Are you among the 43 percent of Americans who are fighting the battle of the bulge? Health experts remain concerned about the rising epidemic of obesity in this country, especially among children. Regardless of the multi-billion- dollar diet & fitness industry, there’s still no fad or magic bullet for miracle weight loss. It takes time, effort, and a willingness to change over to a healthier lifestyle.
If you are trying to lose weight, perhaps milk thistle may help you. It probably won’t do anything unless you reduce your calorie intake and rev up your exercise habits. Studies in mice have shown promise, as well as limited anecdotal evidence in humans.
5. Minimizing Certain Cancers from Spreading
No matter who you are or where you live, chances are good that you or someone you know has battled cancer. Fortunately, steady research in medicine, therapies, and techniques has brought the world closer to a cure than it was just a decade ago.
One of the dreaded symptoms of most cancers is their propensity to metastasize or spread to other parts of the body. Experts in alternative treatment for cancer continue to study certain herbs and plants like milk thistle, which may reduce the chances of metastases. Of the many cancers they study, colorectal cancer may hold the most promise.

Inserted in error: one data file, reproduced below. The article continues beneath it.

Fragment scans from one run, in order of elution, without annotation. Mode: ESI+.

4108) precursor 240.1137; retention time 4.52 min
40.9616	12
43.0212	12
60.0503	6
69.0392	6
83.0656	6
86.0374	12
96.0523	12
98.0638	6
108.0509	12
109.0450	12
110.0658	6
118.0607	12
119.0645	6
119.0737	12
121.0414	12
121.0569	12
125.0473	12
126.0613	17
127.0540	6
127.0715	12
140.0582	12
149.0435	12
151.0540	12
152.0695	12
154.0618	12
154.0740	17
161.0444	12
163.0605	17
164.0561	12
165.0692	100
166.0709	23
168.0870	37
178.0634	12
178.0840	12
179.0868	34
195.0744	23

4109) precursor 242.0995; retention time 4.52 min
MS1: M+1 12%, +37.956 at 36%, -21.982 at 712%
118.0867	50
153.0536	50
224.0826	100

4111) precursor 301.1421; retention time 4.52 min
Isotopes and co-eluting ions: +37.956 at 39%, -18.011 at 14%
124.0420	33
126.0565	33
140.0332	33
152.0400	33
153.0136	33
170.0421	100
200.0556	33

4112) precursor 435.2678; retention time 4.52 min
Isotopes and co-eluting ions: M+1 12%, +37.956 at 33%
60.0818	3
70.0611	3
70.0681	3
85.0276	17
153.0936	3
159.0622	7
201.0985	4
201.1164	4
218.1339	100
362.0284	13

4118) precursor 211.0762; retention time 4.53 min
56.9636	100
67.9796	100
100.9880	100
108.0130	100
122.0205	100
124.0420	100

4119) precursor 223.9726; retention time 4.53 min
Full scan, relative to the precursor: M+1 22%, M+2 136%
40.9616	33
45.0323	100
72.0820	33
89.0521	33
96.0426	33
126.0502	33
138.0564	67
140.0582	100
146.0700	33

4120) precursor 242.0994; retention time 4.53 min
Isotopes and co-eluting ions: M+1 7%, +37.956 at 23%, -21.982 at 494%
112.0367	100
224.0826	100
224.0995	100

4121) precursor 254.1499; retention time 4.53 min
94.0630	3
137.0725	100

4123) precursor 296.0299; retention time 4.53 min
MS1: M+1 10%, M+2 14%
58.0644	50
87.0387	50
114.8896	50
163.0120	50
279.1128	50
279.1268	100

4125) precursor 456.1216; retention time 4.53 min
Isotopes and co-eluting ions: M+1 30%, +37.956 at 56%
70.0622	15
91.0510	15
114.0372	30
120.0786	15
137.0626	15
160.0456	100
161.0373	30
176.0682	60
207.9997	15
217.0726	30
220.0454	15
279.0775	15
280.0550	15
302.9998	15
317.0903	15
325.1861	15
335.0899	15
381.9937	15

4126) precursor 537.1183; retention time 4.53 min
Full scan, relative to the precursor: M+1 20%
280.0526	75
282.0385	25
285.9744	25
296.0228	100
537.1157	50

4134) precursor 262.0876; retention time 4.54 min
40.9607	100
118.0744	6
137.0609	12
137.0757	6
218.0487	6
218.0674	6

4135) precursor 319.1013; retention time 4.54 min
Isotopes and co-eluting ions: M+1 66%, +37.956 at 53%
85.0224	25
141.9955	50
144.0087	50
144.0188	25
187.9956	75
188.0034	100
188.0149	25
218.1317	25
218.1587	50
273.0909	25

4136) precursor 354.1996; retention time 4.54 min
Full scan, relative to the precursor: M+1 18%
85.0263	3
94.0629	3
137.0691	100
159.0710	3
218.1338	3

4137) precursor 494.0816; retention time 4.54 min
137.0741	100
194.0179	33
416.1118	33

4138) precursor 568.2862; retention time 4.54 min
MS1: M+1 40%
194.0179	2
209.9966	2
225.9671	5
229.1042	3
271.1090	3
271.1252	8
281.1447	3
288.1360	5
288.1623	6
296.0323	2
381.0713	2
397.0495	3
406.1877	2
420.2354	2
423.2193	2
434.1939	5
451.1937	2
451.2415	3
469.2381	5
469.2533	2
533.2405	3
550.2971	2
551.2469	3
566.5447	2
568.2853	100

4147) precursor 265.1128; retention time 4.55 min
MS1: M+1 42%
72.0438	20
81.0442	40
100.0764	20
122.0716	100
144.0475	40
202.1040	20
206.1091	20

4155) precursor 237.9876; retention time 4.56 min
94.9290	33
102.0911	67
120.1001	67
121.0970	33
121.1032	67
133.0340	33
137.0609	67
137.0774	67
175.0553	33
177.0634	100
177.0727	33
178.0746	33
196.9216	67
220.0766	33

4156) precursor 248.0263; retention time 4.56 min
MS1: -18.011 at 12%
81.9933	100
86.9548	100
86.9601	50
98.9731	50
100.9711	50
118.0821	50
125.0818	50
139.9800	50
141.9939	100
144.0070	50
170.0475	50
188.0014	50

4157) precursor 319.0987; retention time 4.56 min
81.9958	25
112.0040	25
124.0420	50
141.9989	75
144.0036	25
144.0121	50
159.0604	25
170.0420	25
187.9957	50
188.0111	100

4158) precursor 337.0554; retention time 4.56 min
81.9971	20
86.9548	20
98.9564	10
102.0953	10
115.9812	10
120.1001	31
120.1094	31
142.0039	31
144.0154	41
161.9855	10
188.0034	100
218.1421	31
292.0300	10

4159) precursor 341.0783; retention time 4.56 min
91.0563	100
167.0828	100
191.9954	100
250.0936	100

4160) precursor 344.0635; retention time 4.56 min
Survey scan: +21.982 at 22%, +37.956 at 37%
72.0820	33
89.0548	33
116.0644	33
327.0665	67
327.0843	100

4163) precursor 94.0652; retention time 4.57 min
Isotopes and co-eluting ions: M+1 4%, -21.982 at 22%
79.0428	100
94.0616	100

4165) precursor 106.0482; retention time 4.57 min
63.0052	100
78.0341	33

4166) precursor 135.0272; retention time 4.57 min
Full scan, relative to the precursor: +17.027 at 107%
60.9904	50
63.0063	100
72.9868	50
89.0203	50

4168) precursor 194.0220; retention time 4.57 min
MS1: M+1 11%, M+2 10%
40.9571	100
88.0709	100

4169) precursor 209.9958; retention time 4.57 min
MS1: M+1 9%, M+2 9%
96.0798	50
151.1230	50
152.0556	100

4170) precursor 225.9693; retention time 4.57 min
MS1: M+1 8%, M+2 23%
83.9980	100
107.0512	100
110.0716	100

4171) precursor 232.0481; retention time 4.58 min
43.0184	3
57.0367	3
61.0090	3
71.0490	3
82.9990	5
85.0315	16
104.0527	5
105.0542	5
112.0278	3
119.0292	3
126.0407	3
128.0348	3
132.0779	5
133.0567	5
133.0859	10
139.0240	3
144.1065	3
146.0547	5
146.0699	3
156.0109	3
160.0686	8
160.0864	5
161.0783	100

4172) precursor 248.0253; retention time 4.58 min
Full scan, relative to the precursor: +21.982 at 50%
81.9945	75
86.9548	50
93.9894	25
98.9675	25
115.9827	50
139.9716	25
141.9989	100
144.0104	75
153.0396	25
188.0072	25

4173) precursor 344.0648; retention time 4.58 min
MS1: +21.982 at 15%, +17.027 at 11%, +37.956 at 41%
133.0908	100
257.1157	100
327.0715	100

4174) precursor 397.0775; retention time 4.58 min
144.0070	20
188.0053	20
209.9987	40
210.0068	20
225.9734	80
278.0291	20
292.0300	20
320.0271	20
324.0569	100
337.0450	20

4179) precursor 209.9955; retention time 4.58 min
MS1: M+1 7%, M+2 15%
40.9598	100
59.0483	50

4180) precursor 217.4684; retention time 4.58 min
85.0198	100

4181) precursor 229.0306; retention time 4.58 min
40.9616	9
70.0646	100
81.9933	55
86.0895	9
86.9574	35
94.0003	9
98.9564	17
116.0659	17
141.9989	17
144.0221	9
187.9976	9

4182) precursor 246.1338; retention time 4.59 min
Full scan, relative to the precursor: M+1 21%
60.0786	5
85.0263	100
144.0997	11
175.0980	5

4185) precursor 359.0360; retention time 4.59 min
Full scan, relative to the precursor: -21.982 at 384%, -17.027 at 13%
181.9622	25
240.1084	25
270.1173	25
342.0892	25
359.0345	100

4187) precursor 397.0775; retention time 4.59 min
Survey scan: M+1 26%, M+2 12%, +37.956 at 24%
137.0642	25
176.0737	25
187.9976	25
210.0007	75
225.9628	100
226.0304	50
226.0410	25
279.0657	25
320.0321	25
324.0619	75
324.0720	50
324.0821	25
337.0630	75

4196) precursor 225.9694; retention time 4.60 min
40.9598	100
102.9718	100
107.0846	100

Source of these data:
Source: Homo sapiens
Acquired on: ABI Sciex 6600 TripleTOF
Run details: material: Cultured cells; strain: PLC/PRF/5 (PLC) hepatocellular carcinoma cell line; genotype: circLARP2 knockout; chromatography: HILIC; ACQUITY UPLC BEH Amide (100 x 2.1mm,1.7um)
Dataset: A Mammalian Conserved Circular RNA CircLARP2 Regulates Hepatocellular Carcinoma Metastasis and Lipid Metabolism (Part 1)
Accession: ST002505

6. Supporting Bone Health
Without your sturdy and protective skeletal framework, your body would be a helpless blob of skin and internal organs. Your bones also produce red and white blood cells that make up the vital parts of your blood. Calcium and Vitamin D are just a few of the vital nutrients and minerals your bones need to stay healthy and strong.
While testing the possible benefits of milk thistles, some studies demonstrate that it can support bone health. Supplements made from this plant might strengthen your bones and help prevent brittle bone disease and osteoporosis. It may be worthwhile discussing it with your bone specialist, especially if you are a woman.
7. Boosting the Immune System
The human body is a phenomenal machine that can protect and heal itself. Your spleen, particular hormones, lymphatic system, white blood cells, and parts of your brain are responsible for guarding your body against invading microbes that cause disease and sickness. The white blood cells are your first line of defense in the attack.